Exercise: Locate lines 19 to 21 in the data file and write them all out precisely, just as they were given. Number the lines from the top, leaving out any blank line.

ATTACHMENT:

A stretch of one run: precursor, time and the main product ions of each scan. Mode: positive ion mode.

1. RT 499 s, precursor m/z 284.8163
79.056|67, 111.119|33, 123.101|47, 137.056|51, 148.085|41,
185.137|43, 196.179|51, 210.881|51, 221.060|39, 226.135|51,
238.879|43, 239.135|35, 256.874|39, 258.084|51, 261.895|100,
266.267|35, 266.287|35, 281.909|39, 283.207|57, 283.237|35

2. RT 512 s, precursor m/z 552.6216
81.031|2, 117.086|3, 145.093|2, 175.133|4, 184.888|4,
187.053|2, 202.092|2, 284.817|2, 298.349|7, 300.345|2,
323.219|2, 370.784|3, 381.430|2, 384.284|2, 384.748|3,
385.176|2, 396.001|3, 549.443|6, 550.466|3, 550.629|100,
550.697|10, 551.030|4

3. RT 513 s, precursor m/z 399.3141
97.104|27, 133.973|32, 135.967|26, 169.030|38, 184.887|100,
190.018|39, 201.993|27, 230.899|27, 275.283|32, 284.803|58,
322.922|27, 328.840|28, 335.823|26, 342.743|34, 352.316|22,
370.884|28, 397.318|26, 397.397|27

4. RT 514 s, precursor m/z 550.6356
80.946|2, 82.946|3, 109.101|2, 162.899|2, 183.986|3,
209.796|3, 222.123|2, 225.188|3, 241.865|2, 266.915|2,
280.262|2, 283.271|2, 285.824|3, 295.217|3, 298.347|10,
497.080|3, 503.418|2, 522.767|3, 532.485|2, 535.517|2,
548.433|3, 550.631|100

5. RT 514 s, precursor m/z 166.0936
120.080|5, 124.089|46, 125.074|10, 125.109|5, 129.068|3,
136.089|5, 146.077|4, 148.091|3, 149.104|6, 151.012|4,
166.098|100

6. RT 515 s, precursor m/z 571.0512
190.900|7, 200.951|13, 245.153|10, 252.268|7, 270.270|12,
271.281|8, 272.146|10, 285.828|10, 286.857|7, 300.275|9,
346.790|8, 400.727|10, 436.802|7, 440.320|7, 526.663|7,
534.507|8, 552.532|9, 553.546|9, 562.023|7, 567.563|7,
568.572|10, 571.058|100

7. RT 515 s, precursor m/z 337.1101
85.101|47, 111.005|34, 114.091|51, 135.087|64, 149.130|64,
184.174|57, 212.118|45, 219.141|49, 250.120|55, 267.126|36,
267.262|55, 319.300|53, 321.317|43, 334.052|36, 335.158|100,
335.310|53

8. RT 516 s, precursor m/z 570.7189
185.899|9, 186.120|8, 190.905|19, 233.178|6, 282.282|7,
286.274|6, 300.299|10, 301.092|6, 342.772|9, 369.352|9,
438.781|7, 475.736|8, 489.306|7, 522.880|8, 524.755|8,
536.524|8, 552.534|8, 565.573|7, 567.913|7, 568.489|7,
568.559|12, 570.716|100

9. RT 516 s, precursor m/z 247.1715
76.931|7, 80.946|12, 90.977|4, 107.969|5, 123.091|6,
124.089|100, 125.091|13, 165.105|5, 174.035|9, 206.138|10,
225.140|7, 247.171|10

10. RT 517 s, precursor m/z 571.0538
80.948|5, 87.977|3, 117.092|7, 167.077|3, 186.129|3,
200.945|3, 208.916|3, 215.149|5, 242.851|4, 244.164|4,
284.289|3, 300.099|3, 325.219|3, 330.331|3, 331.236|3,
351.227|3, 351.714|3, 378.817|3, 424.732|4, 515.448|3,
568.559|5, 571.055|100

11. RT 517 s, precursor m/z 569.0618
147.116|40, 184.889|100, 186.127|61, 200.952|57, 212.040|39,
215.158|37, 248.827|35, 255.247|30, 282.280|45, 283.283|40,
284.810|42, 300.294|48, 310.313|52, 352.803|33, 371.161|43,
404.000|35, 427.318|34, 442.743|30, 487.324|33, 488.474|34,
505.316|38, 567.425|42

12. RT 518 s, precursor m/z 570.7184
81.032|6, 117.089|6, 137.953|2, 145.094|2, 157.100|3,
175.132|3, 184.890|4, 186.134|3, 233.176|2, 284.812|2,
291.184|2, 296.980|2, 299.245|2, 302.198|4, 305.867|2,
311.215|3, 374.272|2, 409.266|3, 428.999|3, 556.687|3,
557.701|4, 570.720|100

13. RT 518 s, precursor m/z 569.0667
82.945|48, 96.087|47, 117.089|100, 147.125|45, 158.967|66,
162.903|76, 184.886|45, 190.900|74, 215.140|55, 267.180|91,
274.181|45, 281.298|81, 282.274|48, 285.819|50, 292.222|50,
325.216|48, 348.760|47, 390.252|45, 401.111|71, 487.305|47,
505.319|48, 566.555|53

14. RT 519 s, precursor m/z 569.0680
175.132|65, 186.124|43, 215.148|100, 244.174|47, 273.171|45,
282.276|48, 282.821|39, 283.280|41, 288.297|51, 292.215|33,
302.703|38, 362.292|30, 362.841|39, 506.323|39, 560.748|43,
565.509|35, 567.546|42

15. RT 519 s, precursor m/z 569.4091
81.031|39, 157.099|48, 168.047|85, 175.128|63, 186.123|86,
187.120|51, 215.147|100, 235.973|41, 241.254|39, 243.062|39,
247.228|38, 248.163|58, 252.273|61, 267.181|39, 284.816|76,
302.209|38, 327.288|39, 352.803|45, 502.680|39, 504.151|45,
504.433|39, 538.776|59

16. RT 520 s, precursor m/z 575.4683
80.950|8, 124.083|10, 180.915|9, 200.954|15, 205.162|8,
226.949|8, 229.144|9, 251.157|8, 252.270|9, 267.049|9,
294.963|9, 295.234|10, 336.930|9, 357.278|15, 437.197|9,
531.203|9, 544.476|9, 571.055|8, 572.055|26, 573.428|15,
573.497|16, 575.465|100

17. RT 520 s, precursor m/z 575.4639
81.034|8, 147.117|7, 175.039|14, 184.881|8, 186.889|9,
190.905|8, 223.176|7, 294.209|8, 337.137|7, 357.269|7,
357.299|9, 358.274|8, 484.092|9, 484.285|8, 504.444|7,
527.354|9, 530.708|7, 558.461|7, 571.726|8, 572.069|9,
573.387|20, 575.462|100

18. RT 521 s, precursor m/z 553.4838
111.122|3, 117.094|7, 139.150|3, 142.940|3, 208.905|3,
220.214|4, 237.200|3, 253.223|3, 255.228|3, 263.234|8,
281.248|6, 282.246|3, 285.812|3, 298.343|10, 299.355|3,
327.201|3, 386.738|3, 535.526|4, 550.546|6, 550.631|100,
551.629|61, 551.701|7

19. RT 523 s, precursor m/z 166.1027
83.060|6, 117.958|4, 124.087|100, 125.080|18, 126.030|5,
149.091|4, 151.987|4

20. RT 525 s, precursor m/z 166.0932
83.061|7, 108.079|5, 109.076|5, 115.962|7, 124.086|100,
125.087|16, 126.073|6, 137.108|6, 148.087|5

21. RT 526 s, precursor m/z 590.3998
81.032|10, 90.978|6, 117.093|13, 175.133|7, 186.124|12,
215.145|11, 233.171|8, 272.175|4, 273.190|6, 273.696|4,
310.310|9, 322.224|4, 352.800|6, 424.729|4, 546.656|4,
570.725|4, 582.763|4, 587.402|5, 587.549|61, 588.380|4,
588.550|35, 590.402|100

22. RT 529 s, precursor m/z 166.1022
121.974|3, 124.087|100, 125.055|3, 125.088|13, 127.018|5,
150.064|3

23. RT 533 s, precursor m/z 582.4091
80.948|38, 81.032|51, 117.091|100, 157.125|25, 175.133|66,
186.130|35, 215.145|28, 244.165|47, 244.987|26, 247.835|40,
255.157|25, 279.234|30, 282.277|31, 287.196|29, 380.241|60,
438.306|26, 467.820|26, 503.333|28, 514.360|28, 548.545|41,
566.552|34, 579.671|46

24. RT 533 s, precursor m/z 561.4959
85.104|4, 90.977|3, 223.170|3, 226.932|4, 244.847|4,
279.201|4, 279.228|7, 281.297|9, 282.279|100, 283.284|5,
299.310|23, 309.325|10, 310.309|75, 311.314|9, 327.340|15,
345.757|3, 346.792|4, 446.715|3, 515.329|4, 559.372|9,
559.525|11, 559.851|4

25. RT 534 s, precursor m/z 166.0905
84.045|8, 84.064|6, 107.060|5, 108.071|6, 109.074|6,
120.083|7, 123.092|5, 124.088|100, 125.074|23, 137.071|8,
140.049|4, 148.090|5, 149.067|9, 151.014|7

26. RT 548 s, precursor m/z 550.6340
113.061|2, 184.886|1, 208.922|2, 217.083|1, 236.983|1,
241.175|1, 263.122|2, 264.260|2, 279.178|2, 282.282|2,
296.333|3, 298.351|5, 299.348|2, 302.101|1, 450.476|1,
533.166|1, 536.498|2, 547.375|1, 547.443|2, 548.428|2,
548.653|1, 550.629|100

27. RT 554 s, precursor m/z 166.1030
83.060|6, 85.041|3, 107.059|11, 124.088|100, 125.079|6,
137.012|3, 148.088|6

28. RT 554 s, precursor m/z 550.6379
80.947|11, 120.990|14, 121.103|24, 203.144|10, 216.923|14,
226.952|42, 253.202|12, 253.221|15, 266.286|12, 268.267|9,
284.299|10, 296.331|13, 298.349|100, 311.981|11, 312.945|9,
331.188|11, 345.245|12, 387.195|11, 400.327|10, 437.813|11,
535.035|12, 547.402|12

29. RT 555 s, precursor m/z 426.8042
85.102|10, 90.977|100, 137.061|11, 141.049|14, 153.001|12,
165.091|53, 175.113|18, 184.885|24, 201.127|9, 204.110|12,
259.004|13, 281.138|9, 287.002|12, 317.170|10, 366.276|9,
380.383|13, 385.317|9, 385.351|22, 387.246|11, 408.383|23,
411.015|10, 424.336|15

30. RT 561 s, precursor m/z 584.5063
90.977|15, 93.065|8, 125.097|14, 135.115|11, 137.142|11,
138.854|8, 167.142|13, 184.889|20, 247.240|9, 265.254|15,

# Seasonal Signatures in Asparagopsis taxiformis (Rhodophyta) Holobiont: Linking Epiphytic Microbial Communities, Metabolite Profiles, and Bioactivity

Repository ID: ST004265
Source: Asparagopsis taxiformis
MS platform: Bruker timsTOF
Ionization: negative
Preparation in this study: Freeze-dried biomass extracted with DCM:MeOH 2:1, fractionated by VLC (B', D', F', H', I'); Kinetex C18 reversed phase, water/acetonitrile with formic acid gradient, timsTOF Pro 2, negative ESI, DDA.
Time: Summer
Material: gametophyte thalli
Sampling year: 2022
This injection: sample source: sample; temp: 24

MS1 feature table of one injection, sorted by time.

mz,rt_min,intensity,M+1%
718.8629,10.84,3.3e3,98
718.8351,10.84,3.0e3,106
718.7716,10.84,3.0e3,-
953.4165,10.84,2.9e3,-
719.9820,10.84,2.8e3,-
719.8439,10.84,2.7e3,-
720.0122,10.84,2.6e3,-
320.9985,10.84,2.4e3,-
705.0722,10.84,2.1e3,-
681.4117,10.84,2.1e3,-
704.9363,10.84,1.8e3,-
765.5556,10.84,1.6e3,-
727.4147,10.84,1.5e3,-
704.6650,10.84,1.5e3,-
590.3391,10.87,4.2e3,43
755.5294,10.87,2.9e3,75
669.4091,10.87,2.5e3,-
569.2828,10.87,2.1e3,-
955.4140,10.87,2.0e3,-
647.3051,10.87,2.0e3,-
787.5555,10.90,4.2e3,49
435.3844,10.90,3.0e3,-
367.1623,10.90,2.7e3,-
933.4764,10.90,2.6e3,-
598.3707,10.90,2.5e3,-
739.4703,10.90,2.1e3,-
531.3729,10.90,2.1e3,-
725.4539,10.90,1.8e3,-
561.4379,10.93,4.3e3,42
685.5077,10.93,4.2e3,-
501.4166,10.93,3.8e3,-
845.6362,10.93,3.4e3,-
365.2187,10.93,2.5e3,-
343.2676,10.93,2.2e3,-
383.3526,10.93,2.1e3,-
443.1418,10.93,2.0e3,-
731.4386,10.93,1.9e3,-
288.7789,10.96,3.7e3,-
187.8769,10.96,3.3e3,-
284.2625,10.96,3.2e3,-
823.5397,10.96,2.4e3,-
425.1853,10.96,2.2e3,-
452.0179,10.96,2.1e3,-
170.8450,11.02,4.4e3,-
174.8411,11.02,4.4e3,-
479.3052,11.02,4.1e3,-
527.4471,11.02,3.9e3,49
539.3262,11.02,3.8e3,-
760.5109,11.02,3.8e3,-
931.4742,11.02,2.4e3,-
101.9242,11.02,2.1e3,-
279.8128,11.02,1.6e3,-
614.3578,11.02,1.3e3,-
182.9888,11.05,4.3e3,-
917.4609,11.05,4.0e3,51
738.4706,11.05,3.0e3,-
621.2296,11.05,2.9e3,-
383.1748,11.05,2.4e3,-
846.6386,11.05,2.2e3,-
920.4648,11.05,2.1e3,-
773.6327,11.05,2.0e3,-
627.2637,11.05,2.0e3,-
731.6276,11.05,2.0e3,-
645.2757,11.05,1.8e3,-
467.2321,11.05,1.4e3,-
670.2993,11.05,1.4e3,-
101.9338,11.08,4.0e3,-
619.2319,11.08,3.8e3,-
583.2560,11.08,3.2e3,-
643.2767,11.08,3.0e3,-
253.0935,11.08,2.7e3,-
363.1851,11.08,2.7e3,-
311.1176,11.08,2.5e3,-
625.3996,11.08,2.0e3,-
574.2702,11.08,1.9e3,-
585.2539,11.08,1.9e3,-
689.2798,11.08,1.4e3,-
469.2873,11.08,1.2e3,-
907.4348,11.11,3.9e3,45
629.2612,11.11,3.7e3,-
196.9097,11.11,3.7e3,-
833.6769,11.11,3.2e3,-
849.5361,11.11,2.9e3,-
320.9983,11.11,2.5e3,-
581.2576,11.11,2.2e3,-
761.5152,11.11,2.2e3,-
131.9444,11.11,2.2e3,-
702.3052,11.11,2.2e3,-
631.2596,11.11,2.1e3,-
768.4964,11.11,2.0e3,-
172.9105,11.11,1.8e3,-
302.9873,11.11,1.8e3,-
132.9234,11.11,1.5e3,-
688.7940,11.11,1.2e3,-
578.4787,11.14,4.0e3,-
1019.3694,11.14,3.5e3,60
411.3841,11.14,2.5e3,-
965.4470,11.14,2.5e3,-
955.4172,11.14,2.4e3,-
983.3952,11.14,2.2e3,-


80.946|2, 82.946|3, 109.101|2, 162.899|2, 183.986|3,
209.796|3, 222.123|2, 225.188|3, 241.865|2, 266.915|2,
280.262|2, 283.271|2, 285.824|3, 295.217|3, 298.347|10,